3. This reduction is not ALL because of tablets becoming more popular. It’s because no one really likes Windows 8. Customers (especially in “enterprise”) do not want to replace their old PCs with new ones that are more expensive and less efficient in actual use, because touching the screen is an integral part of the user interface.

    > Not until 2015 will the industry show shipment gains…

    Maybe, because that’s probably about the time the replacement for Windows 8 will be out, trying to do what Windows 7 did after the Vista disaster.

    1. We have no evidence Microsoft is capable of releasing something following windows 8 that fixes the problems caused by windows 8 in such a short time frame.

  4. I can foresee windows turning into a corporate / power user OS and it will leave the consumer market.

    OSX/iOS can’t handle high performance work. Windows can, it’ll be a back of the house OS.

    OSX will have 85% of the home desktop / laptop market. iOS will be 95% of the tablet and phone market, they’re the best.

    Windows will rule the corporate worlds just because OSX is impossible to manage on an enterprise level. And jt cant do anytjing high end . it can only ser 96gb of ram ? thats a jole And they’re enterprise service sucks. They’ll also do great in the back of the house. Like IBM.

    Apple doesn’t seem to be interested in performance computing, the consumer market is where apple makes money, and as shareholder that makes me money.

    1. “OSX/iOS can’t handle high performance work. Windows can, it’ll be a back of the house OS.”

      Really? REALLY???!!!

      You do realize that OS X is POSIX compliant Unix, the absolute epitome of a workhorse OS, inherently light years ahead of Windows for basic security.

      I worked for a company retrieving a million records of live data every 15 minutes, about 25 GB per hour, analyzing it, storing it, and assembling reports on it in a massive DB. Windows was a major pain in the ass to try to use for anything but the front end interface. Wherever we needed heavy duty computing power from our OS we used IBM Linux. You need to get a clue.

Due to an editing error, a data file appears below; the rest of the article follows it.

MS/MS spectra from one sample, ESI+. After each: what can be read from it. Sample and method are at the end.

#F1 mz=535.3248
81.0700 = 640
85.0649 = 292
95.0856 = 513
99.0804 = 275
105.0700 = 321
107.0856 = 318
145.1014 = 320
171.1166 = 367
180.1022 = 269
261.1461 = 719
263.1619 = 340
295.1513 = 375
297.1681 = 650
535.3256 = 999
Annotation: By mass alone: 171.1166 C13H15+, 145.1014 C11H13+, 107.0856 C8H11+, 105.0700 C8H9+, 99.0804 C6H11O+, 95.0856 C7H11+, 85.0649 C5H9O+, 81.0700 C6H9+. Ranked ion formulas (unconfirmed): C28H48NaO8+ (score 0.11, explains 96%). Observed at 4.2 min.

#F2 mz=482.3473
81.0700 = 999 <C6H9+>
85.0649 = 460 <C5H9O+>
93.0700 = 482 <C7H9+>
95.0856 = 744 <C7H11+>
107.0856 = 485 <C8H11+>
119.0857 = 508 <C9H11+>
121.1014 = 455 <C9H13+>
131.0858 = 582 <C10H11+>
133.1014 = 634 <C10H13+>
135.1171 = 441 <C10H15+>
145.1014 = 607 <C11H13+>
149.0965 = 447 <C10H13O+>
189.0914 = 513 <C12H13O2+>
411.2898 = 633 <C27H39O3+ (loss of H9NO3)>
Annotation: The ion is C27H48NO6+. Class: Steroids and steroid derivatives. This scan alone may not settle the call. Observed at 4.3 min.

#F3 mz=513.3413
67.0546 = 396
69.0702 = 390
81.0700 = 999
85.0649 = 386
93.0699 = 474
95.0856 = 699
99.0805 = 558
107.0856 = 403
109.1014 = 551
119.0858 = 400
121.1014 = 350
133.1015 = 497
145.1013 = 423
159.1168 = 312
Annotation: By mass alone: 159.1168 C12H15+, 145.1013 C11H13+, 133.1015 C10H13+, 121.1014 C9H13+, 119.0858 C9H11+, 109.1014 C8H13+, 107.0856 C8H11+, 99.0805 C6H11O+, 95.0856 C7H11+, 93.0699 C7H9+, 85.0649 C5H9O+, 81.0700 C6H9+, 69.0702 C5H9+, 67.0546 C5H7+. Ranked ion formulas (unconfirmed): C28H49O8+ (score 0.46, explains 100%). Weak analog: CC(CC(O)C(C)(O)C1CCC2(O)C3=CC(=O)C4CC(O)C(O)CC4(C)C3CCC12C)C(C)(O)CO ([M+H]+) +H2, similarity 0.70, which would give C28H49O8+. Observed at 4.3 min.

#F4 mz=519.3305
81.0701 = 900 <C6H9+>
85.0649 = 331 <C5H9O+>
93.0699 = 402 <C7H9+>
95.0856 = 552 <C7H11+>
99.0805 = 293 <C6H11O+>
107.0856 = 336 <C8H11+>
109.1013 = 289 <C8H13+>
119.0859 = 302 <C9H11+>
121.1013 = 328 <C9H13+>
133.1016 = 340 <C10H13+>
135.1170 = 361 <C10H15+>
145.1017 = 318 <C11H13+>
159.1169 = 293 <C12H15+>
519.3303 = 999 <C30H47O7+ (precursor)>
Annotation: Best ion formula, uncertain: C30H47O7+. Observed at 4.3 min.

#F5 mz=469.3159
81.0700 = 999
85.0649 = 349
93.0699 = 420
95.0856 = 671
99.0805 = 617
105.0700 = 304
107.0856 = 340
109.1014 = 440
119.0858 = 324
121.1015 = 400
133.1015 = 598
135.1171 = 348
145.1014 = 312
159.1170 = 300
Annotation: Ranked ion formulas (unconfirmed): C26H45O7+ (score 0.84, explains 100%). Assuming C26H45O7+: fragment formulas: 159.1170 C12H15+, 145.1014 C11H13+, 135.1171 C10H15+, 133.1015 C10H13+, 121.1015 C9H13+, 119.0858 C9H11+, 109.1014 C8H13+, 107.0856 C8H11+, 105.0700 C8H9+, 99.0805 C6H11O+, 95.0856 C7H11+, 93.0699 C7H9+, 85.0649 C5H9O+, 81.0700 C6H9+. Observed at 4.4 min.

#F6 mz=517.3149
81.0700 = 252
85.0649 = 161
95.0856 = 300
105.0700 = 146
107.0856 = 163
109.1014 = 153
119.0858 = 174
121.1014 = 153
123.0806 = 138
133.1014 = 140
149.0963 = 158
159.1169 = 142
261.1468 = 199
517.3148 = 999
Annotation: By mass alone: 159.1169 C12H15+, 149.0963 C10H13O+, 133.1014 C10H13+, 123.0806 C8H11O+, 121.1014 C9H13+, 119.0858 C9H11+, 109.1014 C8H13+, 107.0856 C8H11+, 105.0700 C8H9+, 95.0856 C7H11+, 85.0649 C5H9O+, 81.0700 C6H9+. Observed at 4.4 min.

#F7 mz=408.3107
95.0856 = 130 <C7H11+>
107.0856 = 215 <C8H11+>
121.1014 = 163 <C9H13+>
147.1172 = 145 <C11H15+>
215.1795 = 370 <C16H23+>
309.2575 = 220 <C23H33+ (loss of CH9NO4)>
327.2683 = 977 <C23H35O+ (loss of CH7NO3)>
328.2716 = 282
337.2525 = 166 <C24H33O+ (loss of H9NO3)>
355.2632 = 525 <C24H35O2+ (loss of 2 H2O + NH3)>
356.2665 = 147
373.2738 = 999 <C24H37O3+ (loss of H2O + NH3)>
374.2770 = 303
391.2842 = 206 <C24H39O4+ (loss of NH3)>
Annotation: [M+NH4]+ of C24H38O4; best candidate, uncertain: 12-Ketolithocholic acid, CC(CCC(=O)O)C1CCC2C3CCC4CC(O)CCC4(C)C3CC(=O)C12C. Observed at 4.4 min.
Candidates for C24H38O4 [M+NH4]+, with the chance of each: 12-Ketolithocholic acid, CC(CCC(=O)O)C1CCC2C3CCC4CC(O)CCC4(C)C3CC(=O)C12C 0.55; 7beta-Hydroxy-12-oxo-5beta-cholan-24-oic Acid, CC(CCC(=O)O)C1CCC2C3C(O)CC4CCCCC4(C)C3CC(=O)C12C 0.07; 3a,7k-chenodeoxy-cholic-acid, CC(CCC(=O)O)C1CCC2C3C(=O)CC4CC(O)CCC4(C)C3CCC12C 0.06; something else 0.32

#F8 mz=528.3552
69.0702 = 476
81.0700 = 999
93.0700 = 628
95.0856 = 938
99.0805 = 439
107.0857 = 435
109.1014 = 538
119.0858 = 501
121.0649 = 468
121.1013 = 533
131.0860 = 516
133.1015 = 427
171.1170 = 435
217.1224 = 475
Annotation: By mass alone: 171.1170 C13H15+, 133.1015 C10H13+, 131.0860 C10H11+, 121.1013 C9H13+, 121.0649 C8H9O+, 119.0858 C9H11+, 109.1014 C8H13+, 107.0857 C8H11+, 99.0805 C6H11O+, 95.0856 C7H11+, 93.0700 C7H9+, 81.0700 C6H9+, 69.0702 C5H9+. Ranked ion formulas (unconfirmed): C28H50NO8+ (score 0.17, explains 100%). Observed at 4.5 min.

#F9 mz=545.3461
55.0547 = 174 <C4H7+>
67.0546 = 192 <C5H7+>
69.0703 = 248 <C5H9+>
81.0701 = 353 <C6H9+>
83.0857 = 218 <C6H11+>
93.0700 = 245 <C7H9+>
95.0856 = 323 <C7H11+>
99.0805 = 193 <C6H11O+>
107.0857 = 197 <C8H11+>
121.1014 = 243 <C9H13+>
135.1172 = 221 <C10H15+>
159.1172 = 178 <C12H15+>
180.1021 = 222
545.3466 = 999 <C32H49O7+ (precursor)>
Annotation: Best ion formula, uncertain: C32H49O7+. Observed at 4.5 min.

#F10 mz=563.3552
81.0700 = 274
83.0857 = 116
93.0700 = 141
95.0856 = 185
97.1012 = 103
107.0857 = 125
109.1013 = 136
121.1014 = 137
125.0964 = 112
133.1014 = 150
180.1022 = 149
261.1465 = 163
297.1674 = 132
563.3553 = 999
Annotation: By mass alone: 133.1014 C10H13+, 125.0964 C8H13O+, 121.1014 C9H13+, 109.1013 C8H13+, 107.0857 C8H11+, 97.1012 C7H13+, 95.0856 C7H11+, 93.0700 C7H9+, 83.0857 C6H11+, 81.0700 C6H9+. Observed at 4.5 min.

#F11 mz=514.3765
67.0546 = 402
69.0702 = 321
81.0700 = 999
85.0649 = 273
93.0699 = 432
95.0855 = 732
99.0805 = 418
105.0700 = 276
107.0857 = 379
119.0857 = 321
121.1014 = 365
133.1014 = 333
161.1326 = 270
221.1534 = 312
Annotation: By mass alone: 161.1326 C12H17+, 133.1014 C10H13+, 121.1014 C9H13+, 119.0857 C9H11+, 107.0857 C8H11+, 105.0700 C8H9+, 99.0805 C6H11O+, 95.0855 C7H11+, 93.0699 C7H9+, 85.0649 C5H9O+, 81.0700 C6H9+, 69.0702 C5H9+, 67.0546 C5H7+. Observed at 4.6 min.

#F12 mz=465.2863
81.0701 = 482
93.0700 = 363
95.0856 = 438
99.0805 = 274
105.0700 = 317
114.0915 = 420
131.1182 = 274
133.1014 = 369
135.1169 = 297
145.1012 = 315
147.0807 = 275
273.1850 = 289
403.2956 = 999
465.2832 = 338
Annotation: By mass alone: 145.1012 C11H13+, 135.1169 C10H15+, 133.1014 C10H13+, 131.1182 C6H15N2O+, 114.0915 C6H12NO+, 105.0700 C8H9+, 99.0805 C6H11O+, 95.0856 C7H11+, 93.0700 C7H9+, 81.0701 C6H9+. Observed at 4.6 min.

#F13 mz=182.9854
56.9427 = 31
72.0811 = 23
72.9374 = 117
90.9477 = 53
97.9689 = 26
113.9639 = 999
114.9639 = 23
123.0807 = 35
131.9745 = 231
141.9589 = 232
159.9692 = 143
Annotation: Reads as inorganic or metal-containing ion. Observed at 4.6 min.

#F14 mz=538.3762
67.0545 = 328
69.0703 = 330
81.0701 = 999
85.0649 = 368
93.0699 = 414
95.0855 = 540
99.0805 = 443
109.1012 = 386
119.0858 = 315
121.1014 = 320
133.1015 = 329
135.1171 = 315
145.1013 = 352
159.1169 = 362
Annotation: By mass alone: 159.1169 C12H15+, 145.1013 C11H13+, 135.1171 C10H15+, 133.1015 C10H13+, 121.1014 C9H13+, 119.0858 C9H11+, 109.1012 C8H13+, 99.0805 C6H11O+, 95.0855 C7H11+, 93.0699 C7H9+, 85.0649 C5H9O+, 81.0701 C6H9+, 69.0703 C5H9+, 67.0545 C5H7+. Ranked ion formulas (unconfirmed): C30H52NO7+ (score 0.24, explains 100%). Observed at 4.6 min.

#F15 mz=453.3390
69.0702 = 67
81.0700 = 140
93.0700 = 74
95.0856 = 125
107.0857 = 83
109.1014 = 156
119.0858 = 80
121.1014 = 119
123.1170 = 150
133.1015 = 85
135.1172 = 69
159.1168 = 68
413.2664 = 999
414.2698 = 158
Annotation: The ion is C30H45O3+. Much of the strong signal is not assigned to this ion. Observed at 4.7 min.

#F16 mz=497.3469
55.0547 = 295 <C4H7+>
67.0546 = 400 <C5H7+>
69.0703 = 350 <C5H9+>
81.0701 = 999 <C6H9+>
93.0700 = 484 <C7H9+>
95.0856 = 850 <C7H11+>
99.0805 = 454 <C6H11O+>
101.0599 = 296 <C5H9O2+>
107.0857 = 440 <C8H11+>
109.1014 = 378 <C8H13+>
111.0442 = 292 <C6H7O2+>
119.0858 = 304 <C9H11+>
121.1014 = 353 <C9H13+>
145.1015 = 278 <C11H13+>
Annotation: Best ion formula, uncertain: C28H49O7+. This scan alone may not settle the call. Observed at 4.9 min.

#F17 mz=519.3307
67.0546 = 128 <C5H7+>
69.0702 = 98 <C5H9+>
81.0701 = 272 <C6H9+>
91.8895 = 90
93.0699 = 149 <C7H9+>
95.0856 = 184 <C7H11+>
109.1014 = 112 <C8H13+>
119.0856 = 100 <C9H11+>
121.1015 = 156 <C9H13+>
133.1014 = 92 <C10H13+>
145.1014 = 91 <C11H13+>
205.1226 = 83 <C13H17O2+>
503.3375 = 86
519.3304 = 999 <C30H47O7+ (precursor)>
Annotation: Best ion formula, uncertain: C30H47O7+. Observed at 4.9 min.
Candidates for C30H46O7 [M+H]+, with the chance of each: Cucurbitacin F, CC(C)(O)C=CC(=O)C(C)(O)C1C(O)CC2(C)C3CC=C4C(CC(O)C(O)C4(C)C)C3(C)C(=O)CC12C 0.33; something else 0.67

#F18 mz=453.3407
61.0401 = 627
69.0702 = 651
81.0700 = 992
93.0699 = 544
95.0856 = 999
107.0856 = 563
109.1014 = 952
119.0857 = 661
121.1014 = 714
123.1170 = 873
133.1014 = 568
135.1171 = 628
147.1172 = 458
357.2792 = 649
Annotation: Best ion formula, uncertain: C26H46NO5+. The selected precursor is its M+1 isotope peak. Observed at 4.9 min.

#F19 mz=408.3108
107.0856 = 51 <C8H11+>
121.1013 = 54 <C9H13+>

2. I agree because replacing 100 thousand dollar video editing systems by avid with a Mac equipped with final cut, and doing trivial things like write novels, data analysis, create and manage websites, and write software for iPads and iPhones is not ‘real’ work…

      Show me a laptop that has 96gb of ram by the way I’d like to see this!

    3. Hmm…and here I was thinking that all these years that the argument was that Windows “won” back in the 80s and 90s, because all business needed was a cheap box that would allow people to use email, write some letters, and surf the web and combat viruses. Now they apparently do “real” heavy work.

      What you may be arguing is probably what you mention in your last paragraph; Apple may not be interested in pursuing the enterprise-level environment; not that they couldn’t, just that they don’t see much advantage in it…right now. Who knows in the future.

      Apple’s machines are more than beast enough to do heavy lifting. And if there is a real need for more and bigger “trucks”, then Apple will make more and bigger trucks. And with their philosophy of not gouging the customer on “per seat” charges with their server software, they could certainly floor MS on the server side if they chose to. The real secret is, Apple is putting business class machines in the hands of consumers.

  5. I don’t see Windows as a necessary part of running a business anymore. We have been transitioning to Macs to rid ourselves of the disease that is Microsoft.
    But what about Microsoft Office, some of you scream in fear! Well, we dumped that piece of crap long ago. We changed a number of our work flows and use software written by independent Mac developers. As a result, we have become more efficient and increased our turnover.
    I guess the lesson is, don’t be afraid! It really is better on the Mac!

  6. Microsoft will do fine. But the PC makers will face hard times. And if I read that right IDC thinks that PC shipments in 2017 will return to ok levels. Not like in 2007-2008 I guess but at par with 2012 is probably good.